Let’s study effects of turbines first
As a rural homeowner (not a city person) who was invited to live in beautiful Tipton County by a farmer with their creation of our small residential area, I don’t believe it is about telling farmers what they can do with their land. It is about ensuring the safety and well-being of all who would be living near the industrial turbines and to ensure that any economic boost to the area does not come at the stark expense of rural homeowners who have their life savings invested in their homes.
I am not against wind turbines as a whole when properly sized and located, and the citizenry properly protected. And as an academic librarian, I am well-versed in information evaluation. I understand the difference between research funded by the wind industry and peer-reviewed research done by independent academics in the last two years such as “Values in the Wind” (Heintzelman, Tuttle 2012) which determined “that nearby wind facilities significantly reduce property values in two of the three counties studied” over a nine-year period in New York. And Havas and Colling in their work, “Wind Turbines Make Waves: Why Some Residents Near Wind Turbines Become Ill” (2011), who determined there is indeed a negative effect for some residents due to noise, infrasound and poor power quality.
This is a rapidly evolving area of research, and as Rob Rupe, Sharpsville council member stated, let’s be sure we understand all the implications before making this 20-year commitment that irrevocably changes the lives of both farm residents and rural homeowners.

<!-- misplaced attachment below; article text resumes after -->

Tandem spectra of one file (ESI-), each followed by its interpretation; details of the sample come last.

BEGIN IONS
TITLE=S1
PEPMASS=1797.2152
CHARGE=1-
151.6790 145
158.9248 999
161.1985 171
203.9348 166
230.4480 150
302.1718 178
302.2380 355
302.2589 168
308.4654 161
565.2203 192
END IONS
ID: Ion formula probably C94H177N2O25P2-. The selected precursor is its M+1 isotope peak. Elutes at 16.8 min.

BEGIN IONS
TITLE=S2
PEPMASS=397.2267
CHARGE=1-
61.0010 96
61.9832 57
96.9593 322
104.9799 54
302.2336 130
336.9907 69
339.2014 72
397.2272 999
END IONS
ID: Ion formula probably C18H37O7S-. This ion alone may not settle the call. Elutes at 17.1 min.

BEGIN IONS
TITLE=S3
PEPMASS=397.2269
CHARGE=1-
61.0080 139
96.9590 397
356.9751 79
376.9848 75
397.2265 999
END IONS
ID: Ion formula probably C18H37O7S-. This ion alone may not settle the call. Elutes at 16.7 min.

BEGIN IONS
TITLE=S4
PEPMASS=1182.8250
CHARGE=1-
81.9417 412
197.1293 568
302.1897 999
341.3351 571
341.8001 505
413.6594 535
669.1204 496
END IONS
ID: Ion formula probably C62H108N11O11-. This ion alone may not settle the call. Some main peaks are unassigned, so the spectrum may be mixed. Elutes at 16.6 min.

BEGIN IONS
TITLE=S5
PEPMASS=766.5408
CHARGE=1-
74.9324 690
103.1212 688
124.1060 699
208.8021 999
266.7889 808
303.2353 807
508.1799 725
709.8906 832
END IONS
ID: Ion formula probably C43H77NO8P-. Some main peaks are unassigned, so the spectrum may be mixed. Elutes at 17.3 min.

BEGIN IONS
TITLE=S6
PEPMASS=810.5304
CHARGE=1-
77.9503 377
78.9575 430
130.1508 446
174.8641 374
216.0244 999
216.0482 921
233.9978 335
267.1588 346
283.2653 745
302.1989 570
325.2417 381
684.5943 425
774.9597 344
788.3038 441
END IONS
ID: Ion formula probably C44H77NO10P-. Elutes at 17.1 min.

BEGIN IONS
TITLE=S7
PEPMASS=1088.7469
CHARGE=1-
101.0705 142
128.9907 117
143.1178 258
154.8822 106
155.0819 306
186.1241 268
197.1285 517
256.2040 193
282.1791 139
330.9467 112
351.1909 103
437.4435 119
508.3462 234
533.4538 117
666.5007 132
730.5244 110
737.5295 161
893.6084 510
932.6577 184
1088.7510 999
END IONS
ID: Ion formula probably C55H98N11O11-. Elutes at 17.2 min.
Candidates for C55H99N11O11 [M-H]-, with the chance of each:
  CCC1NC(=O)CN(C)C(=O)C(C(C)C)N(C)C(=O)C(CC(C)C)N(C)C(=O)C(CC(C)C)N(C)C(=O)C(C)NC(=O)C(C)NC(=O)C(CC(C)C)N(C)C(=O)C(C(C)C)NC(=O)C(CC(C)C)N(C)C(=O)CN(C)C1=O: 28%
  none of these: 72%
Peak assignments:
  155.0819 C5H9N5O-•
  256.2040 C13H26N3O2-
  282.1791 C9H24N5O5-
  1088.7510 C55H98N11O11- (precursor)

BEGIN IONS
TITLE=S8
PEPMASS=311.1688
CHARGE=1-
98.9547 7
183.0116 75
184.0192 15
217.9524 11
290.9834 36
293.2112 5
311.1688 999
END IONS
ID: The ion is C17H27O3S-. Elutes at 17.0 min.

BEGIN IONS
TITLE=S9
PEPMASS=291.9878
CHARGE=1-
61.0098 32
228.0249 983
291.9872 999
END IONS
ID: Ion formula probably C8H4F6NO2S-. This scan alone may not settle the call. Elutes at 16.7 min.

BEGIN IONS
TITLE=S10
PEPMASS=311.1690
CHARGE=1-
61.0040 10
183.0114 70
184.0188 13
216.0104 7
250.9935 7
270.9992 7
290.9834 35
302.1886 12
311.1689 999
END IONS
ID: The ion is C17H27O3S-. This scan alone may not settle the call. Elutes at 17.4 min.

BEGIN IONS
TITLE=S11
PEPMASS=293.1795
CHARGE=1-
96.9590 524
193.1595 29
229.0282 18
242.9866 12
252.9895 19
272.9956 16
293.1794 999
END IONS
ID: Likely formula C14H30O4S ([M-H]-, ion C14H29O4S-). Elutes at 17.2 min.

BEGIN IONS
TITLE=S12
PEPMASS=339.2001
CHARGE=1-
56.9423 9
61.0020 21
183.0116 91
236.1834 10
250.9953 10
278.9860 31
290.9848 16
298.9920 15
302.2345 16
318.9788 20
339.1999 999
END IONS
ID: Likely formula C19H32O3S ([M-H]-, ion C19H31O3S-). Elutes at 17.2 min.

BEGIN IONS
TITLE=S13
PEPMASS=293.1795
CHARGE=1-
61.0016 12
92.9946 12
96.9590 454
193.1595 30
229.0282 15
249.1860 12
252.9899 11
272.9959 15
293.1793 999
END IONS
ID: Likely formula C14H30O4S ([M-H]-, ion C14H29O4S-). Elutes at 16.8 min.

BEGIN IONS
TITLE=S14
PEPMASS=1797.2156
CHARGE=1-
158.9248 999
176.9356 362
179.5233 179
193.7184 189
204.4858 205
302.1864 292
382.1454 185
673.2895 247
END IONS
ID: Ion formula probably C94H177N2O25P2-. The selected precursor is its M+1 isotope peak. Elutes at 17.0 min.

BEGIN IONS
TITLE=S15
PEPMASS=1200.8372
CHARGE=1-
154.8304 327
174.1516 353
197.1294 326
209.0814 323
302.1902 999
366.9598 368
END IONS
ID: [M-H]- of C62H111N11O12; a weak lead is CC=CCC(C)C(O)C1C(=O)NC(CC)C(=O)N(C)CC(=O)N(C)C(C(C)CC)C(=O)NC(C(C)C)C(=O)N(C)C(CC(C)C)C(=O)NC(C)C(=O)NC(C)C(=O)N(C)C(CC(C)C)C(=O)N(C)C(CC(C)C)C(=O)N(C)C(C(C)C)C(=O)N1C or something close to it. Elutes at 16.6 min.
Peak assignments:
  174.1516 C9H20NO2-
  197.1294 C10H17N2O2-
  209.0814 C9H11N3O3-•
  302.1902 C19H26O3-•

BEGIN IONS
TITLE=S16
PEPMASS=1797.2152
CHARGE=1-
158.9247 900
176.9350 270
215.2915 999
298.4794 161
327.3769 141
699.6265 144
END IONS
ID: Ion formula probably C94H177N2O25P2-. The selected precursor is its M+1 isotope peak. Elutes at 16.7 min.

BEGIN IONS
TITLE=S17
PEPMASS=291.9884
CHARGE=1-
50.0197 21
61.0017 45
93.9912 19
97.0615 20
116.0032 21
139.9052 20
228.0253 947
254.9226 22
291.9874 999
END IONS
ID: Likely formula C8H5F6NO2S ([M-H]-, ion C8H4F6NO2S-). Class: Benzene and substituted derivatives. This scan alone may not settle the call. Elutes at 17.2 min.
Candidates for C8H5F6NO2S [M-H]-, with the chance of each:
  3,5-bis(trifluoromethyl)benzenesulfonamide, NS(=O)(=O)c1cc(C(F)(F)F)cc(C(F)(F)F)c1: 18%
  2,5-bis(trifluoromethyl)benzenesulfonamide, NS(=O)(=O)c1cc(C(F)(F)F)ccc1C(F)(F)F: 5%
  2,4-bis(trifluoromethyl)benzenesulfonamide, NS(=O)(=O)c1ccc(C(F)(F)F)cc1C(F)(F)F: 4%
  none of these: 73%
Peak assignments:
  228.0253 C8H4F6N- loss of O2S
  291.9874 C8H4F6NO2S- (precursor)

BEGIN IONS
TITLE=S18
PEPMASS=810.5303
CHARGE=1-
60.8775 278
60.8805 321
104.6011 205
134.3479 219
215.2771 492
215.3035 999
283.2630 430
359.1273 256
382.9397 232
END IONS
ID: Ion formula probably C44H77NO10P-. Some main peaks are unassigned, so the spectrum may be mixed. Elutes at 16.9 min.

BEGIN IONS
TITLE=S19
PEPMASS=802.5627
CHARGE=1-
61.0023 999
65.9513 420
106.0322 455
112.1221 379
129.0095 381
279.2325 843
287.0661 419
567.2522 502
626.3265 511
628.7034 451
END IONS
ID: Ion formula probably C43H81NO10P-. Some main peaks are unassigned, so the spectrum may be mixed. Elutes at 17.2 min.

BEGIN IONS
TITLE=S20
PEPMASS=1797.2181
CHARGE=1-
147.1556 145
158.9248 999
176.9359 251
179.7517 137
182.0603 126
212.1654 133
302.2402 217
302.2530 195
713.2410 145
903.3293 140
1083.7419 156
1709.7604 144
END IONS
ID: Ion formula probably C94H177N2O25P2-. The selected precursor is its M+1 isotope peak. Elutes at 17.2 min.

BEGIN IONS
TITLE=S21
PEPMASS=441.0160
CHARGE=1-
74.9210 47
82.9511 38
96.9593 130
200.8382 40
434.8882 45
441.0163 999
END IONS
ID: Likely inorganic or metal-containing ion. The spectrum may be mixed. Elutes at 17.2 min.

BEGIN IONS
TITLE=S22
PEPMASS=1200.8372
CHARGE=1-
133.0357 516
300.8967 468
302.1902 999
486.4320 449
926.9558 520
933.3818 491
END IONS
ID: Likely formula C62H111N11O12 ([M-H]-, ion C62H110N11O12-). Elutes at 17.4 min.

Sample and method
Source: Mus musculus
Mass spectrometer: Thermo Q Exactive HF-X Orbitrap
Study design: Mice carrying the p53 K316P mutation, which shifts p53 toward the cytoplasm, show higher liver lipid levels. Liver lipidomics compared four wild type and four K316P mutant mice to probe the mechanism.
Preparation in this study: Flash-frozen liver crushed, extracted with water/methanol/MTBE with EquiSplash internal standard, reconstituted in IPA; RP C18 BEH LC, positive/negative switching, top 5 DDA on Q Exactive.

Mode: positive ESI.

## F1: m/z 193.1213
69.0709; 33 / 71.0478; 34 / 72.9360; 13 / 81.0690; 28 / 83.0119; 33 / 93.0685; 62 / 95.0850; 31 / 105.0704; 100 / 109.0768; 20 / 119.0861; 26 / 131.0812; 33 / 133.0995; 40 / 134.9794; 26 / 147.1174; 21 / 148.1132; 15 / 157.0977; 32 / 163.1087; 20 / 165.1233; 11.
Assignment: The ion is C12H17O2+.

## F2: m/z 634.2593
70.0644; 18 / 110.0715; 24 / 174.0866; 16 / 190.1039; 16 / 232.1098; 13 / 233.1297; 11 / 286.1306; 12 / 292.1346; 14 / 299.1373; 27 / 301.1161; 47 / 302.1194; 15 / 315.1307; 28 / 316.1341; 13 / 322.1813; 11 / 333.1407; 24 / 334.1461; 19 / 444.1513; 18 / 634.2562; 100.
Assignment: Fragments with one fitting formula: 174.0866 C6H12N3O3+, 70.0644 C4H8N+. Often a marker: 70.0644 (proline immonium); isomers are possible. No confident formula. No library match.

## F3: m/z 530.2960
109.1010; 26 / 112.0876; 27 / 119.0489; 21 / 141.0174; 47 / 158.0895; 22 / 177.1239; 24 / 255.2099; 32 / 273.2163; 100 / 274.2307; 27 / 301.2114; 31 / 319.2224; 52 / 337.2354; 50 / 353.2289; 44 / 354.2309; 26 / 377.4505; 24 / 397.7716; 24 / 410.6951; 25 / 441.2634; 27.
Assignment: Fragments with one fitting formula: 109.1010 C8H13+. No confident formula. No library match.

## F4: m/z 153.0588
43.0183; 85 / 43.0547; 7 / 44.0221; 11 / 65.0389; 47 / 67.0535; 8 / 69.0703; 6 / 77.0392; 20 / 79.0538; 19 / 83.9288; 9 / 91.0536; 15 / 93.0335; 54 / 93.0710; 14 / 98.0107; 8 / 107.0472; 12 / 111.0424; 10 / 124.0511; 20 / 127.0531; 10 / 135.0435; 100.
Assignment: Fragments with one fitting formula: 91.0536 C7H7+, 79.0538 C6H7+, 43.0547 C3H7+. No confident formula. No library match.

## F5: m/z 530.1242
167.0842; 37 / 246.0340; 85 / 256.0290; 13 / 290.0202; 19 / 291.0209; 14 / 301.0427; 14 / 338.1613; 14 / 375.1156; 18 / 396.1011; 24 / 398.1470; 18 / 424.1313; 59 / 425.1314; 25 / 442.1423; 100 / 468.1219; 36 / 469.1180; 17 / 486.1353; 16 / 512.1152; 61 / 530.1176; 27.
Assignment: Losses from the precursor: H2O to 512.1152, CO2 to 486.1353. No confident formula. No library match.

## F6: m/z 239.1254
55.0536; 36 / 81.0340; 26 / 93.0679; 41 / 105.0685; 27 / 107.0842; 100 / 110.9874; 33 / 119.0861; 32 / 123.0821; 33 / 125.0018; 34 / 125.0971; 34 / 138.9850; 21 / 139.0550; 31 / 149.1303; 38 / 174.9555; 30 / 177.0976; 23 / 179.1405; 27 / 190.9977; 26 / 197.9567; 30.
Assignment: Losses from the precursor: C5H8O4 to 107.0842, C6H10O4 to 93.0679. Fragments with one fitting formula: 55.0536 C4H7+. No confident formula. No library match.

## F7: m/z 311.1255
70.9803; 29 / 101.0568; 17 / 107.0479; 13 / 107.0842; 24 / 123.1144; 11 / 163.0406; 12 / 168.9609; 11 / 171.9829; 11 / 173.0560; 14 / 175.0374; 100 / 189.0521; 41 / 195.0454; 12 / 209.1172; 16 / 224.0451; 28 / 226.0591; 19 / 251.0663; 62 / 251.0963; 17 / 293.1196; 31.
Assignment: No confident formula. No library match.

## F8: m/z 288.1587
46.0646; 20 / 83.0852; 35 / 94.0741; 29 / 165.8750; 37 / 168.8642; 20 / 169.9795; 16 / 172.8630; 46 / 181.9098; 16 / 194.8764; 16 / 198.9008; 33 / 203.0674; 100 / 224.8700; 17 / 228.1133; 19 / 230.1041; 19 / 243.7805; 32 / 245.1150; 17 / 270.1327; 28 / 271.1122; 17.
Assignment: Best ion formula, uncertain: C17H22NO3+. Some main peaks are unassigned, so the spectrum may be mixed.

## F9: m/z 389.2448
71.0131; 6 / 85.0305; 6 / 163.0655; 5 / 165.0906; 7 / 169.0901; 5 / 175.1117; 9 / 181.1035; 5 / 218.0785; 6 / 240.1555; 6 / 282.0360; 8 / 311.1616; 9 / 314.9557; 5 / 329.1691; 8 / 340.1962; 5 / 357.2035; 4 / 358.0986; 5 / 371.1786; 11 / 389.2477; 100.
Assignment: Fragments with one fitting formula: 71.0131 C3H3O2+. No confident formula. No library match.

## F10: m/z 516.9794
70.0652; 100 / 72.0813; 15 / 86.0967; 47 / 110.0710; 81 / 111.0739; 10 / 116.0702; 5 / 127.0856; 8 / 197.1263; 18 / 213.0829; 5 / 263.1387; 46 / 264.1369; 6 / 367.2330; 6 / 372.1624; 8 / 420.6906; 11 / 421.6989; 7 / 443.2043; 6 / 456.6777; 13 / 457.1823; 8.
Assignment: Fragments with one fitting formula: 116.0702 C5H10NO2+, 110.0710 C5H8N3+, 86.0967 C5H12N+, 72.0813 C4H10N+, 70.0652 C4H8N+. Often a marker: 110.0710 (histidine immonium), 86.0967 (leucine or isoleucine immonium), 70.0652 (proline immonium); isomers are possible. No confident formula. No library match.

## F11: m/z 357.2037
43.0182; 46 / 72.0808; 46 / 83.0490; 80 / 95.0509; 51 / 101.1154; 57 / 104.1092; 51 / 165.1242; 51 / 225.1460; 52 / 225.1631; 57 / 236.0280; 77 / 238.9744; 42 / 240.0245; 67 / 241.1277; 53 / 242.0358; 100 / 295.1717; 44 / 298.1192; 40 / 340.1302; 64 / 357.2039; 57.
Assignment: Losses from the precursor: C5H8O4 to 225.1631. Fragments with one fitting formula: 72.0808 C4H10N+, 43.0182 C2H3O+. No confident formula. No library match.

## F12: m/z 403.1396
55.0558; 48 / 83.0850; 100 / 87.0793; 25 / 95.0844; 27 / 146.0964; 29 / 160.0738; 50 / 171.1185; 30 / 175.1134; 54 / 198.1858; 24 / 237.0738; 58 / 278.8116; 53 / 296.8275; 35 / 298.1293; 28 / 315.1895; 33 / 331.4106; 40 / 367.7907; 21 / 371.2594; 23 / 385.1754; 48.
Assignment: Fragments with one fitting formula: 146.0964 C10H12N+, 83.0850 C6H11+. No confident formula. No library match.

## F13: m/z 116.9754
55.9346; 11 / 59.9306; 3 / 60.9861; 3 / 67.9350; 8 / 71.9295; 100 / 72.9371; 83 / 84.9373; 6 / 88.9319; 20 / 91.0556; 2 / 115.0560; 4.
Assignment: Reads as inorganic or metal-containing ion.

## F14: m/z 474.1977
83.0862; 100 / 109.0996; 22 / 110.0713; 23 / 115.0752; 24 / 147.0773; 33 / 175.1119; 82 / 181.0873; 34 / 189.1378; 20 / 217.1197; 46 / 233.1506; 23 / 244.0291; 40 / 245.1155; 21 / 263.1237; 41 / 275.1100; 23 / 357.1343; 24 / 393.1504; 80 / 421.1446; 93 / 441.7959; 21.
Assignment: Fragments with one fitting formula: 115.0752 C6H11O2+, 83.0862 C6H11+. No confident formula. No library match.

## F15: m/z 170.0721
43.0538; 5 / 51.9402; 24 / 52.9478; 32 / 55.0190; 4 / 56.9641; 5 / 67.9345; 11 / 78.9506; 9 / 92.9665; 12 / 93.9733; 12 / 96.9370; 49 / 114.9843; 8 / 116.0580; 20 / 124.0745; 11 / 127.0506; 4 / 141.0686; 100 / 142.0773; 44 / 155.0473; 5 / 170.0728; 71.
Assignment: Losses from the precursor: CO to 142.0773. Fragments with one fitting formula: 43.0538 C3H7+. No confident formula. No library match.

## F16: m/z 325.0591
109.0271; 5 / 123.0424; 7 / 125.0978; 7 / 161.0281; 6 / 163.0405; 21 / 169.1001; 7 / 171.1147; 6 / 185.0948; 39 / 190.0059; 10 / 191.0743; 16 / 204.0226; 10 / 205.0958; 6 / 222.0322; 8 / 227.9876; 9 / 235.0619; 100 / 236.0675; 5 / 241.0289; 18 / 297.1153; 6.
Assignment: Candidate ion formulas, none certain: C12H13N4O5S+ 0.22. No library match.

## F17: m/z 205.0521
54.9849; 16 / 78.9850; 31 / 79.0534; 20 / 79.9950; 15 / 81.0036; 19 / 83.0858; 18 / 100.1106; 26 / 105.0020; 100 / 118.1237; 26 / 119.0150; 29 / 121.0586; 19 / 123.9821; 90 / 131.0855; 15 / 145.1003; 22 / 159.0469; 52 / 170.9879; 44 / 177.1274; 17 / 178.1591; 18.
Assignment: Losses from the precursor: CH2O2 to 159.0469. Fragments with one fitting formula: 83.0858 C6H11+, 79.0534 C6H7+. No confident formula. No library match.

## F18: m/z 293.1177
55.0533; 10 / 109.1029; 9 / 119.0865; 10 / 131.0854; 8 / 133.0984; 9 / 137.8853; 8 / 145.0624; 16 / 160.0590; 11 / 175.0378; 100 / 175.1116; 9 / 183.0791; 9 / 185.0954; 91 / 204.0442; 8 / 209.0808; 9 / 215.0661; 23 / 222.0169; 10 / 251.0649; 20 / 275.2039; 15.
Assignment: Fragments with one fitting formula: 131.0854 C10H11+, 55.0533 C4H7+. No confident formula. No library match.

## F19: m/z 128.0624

While the commissioners and planning commission have worked hard, new information in this field makes it prudent to take this opportunity to reconsider. I urge the Tipton City Council to table the tax abatement and give the citizens of Tipton County further opportunity to review and understand the long-term effects of this decision and to update the protective ordinance.
And I also urge the newly- mindful residents to assist in resolving funding issues for our schools. I know I plan to.
Kirsten Leonard, Sharpsville
Abatements aren’t useful for wind farm
Tax abatements are used by local government to attract private investment and job creation by exempting from property taxes all or a portion of the new or increased assessed value resulting from new investment. They are a way local governments can encourage businesses to make investments – primarily to create or retain a significant number of jobs. That investment by both the county and the company is also expected to have a ripple effect: to add to the tax rolls eventually, creating new investment activity and even more jobs.
But in the case of wind farms, do property tax abatements really accomplish those objectives, or do they just shift the tax burden from the company to all the other county taxpayers? By granting abatement, is waiving half of the property taxes otherwise payable by the company over the next 10 years – many millions of dollars – really worth it for just a couple local permanent jobs and no hope of creating even more? If the amount of assessed value in a community is lower because some property has been abated, then the tax rate on the rest of the assessed value must be higher.
Further, personal property like wind turbines drop rapidly in value. There is a standard MACRS depreciation schedule on the assessed value of equipment; by the time you actually get to tax it, most of the value isn’t there anymore, so you never really get to tax the equipment at its full value once you approve the abatement.
If lower taxes really create economic development for the abated entity, then why not lower taxes for ALL taxpayers and spur economic development all over the place for everyone? Because it doesn’t make sense; someone has to pay the taxes!
When a company will not relocate to, or make a new investment in, the county without the tax abatement and a significant number of jobs are at stake, abatement may be a justifiable incentive. The county gets a lot of jobs by agreeing to collect a much smaller portion of property taxes it would have otherwise levied over the next 10 years.
But when very few jobs are at stake as is the case with a wind farm, how does it make any sense?
Nick Stanger, Roanoke